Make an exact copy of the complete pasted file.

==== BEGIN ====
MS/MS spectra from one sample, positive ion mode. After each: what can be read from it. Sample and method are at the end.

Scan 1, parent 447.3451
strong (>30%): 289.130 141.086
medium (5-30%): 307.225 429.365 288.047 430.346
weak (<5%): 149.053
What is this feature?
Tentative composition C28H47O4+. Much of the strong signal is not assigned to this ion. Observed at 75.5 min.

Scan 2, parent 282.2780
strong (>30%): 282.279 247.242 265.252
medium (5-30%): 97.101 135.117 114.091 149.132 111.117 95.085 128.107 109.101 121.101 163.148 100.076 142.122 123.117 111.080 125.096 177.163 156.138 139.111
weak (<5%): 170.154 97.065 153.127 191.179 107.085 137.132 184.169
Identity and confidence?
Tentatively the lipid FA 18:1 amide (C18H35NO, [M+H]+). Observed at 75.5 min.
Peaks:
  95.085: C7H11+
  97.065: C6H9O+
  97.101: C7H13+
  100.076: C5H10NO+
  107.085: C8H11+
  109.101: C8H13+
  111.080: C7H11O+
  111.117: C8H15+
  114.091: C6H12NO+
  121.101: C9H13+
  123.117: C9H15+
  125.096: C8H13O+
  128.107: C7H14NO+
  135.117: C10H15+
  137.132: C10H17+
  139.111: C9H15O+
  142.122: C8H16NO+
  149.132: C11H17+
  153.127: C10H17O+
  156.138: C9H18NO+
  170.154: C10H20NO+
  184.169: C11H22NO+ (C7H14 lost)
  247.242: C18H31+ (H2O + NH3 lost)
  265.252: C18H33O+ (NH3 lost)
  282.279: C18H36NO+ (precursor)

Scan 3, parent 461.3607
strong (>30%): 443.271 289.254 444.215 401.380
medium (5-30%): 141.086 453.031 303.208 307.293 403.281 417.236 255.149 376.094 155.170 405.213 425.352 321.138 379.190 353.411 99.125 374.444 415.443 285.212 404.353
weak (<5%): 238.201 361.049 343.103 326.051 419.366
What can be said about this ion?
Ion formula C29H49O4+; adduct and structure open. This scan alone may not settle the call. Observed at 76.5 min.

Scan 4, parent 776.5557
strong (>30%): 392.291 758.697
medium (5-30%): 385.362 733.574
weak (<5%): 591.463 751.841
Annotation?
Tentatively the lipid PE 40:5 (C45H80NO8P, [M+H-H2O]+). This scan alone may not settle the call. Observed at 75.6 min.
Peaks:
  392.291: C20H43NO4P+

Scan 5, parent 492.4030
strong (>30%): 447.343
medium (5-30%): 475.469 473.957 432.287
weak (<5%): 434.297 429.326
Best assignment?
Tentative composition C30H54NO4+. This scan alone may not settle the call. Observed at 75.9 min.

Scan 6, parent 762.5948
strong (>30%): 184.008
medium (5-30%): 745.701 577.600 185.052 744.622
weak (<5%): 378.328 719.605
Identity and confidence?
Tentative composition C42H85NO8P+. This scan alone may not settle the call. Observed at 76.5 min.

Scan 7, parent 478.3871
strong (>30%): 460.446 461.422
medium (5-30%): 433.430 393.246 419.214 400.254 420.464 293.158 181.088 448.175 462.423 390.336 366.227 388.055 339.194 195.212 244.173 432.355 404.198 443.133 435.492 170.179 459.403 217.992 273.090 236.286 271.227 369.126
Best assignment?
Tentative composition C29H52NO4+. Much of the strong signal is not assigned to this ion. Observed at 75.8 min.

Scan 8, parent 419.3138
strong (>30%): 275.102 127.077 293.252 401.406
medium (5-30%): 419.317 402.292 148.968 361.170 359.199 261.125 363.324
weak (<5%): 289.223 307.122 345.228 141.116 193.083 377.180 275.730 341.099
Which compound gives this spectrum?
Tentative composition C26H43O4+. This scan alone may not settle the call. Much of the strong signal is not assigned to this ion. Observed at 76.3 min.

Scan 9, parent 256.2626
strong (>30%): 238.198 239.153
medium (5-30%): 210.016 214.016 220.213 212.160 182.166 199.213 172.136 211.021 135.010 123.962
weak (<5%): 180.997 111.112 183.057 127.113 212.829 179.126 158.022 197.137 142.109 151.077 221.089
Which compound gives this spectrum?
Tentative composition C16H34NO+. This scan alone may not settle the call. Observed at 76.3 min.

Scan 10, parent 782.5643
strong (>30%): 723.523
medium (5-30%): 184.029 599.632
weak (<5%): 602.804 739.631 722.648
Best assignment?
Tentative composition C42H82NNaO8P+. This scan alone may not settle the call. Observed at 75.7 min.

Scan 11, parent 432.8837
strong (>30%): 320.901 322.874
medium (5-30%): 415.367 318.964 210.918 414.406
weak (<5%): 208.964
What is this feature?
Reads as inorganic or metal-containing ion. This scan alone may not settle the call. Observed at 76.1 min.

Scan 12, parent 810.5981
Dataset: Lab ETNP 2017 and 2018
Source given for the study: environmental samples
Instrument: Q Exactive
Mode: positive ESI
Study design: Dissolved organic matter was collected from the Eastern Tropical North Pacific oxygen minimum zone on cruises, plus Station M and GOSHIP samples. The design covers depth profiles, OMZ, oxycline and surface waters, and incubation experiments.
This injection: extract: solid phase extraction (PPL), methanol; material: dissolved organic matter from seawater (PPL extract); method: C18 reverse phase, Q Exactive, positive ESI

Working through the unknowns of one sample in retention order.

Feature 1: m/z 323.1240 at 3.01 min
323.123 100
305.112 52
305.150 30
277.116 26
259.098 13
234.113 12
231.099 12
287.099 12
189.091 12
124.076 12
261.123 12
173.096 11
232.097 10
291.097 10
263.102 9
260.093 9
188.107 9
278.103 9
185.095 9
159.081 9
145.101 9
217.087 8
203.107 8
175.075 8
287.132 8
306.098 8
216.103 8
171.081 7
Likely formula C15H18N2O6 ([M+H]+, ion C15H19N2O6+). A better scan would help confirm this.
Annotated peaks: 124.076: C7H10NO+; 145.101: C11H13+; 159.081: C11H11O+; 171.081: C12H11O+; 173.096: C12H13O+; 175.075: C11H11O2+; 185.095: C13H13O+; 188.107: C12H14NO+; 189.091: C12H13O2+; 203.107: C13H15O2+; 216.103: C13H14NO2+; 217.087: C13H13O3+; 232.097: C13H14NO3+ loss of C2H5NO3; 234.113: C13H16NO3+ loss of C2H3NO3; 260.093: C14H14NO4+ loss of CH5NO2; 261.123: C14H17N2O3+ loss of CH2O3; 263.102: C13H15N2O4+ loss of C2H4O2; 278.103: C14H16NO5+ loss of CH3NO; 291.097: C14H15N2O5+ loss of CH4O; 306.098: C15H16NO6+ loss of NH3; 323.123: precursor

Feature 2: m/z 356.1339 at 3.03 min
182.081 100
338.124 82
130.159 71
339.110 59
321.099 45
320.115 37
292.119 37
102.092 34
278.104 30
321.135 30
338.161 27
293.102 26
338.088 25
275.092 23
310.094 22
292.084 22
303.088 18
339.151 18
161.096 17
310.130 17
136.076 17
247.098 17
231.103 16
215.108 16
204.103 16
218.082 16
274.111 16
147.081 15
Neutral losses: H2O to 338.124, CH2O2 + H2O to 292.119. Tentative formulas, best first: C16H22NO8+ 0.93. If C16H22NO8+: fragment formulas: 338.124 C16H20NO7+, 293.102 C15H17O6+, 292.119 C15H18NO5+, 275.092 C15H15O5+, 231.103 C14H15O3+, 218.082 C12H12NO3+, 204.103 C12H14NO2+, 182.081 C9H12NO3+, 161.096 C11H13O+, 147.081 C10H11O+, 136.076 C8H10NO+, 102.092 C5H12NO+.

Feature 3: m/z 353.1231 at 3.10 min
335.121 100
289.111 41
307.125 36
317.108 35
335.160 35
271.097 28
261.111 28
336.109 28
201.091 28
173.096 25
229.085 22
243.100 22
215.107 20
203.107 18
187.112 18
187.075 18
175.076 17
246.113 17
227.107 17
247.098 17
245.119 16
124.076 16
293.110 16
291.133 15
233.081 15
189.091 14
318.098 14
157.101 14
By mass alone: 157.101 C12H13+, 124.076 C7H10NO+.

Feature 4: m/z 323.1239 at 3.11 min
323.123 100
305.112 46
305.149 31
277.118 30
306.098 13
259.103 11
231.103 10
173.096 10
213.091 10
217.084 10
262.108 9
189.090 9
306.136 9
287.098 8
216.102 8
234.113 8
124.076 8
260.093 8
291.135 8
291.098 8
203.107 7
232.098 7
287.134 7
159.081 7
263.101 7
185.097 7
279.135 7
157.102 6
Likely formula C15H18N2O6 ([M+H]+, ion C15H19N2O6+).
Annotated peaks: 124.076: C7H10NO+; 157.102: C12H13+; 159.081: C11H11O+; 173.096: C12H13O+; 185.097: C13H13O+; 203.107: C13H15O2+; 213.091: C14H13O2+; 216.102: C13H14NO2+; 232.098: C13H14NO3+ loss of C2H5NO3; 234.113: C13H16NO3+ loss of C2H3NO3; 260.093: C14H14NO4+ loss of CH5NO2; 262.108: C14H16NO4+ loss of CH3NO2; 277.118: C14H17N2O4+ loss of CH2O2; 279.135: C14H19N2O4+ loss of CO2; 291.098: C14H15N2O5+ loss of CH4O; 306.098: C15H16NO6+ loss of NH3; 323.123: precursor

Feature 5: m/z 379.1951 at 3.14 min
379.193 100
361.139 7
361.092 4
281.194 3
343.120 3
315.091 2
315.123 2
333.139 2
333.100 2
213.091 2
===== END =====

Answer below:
MS/MS spectra from one sample, positive ion mode. After each: what can be read from it. Sample and method are at the end.

Scan 1, parent 447.3451
strong (>30%): 289.130 141.086
medium (5-30%): 307.225 429.365 288.047 430.346
weak (<5%): 149.053
What is this feature?
Tentative composition C28H47O4+. Much of the strong signal is not assigned to this ion. Observed at 75.5 min.

Scan 2, parent 282.2780
strong (>30%): 282.279 247.242 265.252
medium (5-30%): 97.101 135.117 114.091 149.132 111.117 95.085 128.107 109.101 121.101 163.148 100.076 142.122 123.117 111.080 125.096 177.163 156.138 139.111
weak (<5%): 170.154 97.065 153.127 191.179 107.085 137.132 184.169
Identity and confidence?
Tentatively the lipid FA 18:1 amide (C18H35NO, [M+H]+). Observed at 75.5 min.
Peaks:
  95.085: C7H11+
  97.065: C6H9O+
  97.101: C7H13+
  100.076: C5H10NO+
  107.085: C8H11+
  109.101: C8H13+
  111.080: C7H11O+
  111.117: C8H15+
  114.091: C6H12NO+
  121.101: C9H13+
  123.117: C9H15+
  125.096: C8H13O+
  128.107: C7H14NO+
  135.117: C10H15+
  137.132: C10H17+
  139.111: C9H15O+
  142.122: C8H16NO+
  149.132: C11H17+
  153.127: C10H17O+
  156.138: C9H18NO+
  170.154: C10H20NO+
  184.169: C11H22NO+ (C7H14 lost)
  247.242: C18H31+ (H2O + NH3 lost)
  265.252: C18H33O+ (NH3 lost)
  282.279: C18H36NO+ (precursor)

Scan 3, parent 461.3607
strong (>30%): 443.271 289.254 444.215 401.380
medium (5-30%): 141.086 453.031 303.208 307.293 403.281 417.236 255.149 376.094 155.170 405.213 425.352 321.138 379.190 353.411 99.125 374.444 415.443 285.212 404.353
weak (<5%): 238.201 361.049 343.103 326.051 419.366
What can be said about this ion?
Ion formula C29H49O4+; adduct and structure open. This scan alone may not settle the call. Observed at 76.5 min.

Scan 4, parent 776.5557
strong (>30%): 392.291 758.697
medium (5-30%): 385.362 733.574
weak (<5%): 591.463 751.841
Annotation?
Tentatively the lipid PE 40:5 (C45H80NO8P, [M+H-H2O]+). This scan alone may not settle the call. Observed at 75.6 min.
Peaks:
  392.291: C20H43NO4P+

Scan 5, parent 492.4030
strong (>30%): 447.343
medium (5-30%): 475.469 473.957 432.287
weak (<5%): 434.297 429.326
Best assignment?
Tentative composition C30H54NO4+. This scan alone may not settle the call. Observed at 75.9 min.

Scan 6, parent 762.5948
strong (>30%): 184.008
medium (5-30%): 745.701 577.600 185.052 744.622
weak (<5%): 378.328 719.605
Identity and confidence?
Tentative composition C42H85NO8P+. This scan alone may not settle the call. Observed at 76.5 min.

Scan 7, parent 478.3871
strong (>30%): 460.446 461.422
medium (5-30%): 433.430 393.246 419.214 400.254 420.464 293.158 181.088 448.175 462.423 390.336 366.227 388.055 339.194 195.212 244.173 432.355 404.198 443.133 435.492 170.179 459.403 217.992 273.090 236.286 271.227 369.126
Best assignment?
Tentative composition C29H52NO4+. Much of the strong signal is not assigned to this ion. Observed at 75.8 min.

Scan 8, parent 419.3138
strong (>30%): 275.102 127.077 293.252 401.406
medium (5-30%): 419.317 402.292 148.968 361.170 359.199 261.125 363.324
weak (<5%): 289.223 307.122 345.228 141.116 193.083 377.180 275.730 341.099
Which compound gives this spectrum?
Tentative composition C26H43O4+. This scan alone may not settle the call. Much of the strong signal is not assigned to this ion. Observed at 76.3 min.

Scan 9, parent 256.2626
strong (>30%): 238.198 239.153
medium (5-30%): 210.016 214.016 220.213 212.160 182.166 199.213 172.136 211.021 135.010 123.962
weak (<5%): 180.997 111.112 183.057 127.113 212.829 179.126 158.022 197.137 142.109 151.077 221.089
Which compound gives this spectrum?
Tentative composition C16H34NO+. This scan alone may not settle the call. Observed at 76.3 min.

Scan 10, parent 782.5643
strong (>30%): 723.523
medium (5-30%): 184.029 599.632
weak (<5%): 602.804 739.631 722.648
Best assignment?
Tentative composition C42H82NNaO8P+. This scan alone may not settle the call. Observed at 75.7 min.

Scan 11, parent 432.8837
strong (>30%): 320.901 322.874
medium (5-30%): 415.367 318.964 210.918 414.406
weak (<5%): 208.964
What is this feature?
Reads as inorganic or metal-containing ion. This scan alone may not settle the call. Observed at 76.1 min.

Scan 12, parent 810.5981
Dataset: Lab ETNP 2017 and 2018
Source given for the study: environmental samples
Instrument: Q Exactive
Mode: positive ESI
Study design: Dissolved organic matter was collected from the Eastern Tropical North Pacific oxygen minimum zone on cruises, plus Station M and GOSHIP samples. The design covers depth profiles, OMZ, oxycline and surface waters, and incubation experiments.
This injection: extract: solid phase extraction (PPL), methanol; material: dissolved organic matter from seawater (PPL extract); method: C18 reverse phase, Q Exactive, positive ESI

Working through the unknowns of one sample in retention order.

Feature 1: m/z 323.1240 at 3.01 min
323.123 100
305.112 52
305.150 30
277.116 26
259.098 13
234.113 12
231.099 12
287.099 12
189.091 12
124.076 12
261.123 12
173.096 11
232.097 10
291.097 10
263.102 9
260.093 9
188.107 9
278.103 9
185.095 9
159.081 9
145.101 9
217.087 8
203.107 8
175.075 8
287.132 8
306.098 8
216.103 8
171.081 7
Likely formula C15H18N2O6 ([M+H]+, ion C15H19N2O6+). A better scan would help confirm this.
Annotated peaks: 124.076: C7H10NO+; 145.101: C11H13+; 159.081: C11H11O+; 171.081: C12H11O+; 173.096: C12H13O+; 175.075: C11H11O2+; 185.095: C13H13O+; 188.107: C12H14NO+; 189.091: C12H13O2+; 203.107: C13H15O2+; 216.103: C13H14NO2+; 217.087: C13H13O3+; 232.097: C13H14NO3+ loss of C2H5NO3; 234.113: C13H16NO3+ loss of C2H3NO3; 260.093: C14H14NO4+ loss of CH5NO2; 261.123: C14H17N2O3+ loss of CH2O3; 263.102: C13H15N2O4+ loss of C2H4O2; 278.103: C14H16NO5+ loss of CH3NO; 291.097: C14H15N2O5+ loss of CH4O; 306.098: C15H16NO6+ loss of NH3; 323.123: precursor

Feature 2: m/z 356.1339 at 3.03 min
182.081 100
338.124 82
130.159 71
339.110 59
321.099 45
320.115 37
292.119 37
102.092 34
278.104 30
321.135 30
338.161 27
293.102 26
338.088 25
275.092 23
310.094 22
292.084 22
303.088 18
339.151 18
161.096 17
310.130 17
136.076 17
247.098 17
231.103 16
215.108 16
204.103 16
218.082 16
274.111 16
147.081 15
Neutral losses: H2O to 338.124, CH2O2 + H2O to 292.119. Tentative formulas, best first: C16H22NO8+ 0.93. If C16H22NO8+: fragment formulas: 338.124 C16H20NO7+, 293.102 C15H17O6+, 292.119 C15H18NO5+, 275.092 C15H15O5+, 231.103 C14H15O3+, 218.082 C12H12NO3+, 204.103 C12H14NO2+, 182.081 C9H12NO3+, 161.096 C11H13O+, 147.081 C10H11O+, 136.076 C8H10NO+, 102.092 C5H12NO+.

Feature 3: m/z 353.1231 at 3.10 min
335.121 100
289.111 41
307.125 36
317.108 35
335.160 35
271.097 28
261.111 28
336.109 28
201.091 28
173.096 25
229.085 22
243.100 22
215.107 20
203.107 18
187.112 18
187.075 18
175.076 17
246.113 17
227.107 17
247.098 17
245.119 16
124.076 16
293.110 16
291.133 15
233.081 15
189.091 14
318.098 14
157.101 14
By mass alone: 157.101 C12H13+, 124.076 C7H10NO+.

Feature 4: m/z 323.1239 at 3.11 min
323.123 100
305.112 46
305.149 31
277.118 30
306.098 13
259.103 11
231.103 10
173.096 10
213.091 10
217.084 10
262.108 9
189.090 9
306.136 9
287.098 8
216.102 8
234.113 8
124.076 8
260.093 8
291.135 8
291.098 8
203.107 7
232.098 7
287.134 7
159.081 7
263.101 7
185.097 7
279.135 7
157.102 6
Likely formula C15H18N2O6 ([M+H]+, ion C15H19N2O6+).
Annotated peaks: 124.076: C7H10NO+; 157.102: C12H13+; 159.081: C11H11O+; 173.096: C12H13O+; 185.097: C13H13O+; 203.107: C13H15O2+; 213.091: C14H13O2+; 216.102: C13H14NO2+; 232.098: C13H14NO3+ loss of C2H5NO3; 234.113: C13H16NO3+ loss of C2H3NO3; 260.093: C14H14NO4+ loss of CH5NO2; 262.108: C14H16NO4+ loss of CH3NO2; 277.118: C14H17N2O4+ loss of CH2O2; 279.135: C14H19N2O4+ loss of CO2; 291.098: C14H15N2O5+ loss of CH4O; 306.098: C15H16NO6+ loss of NH3; 323.123: precursor

Feature 5: m/z 379.1951 at 3.14 min
379.193 100
361.139 7
361.092 4
281.194 3
343.120 3
315.091 2
315.123 2
333.139 2
333.100 2
213.091 2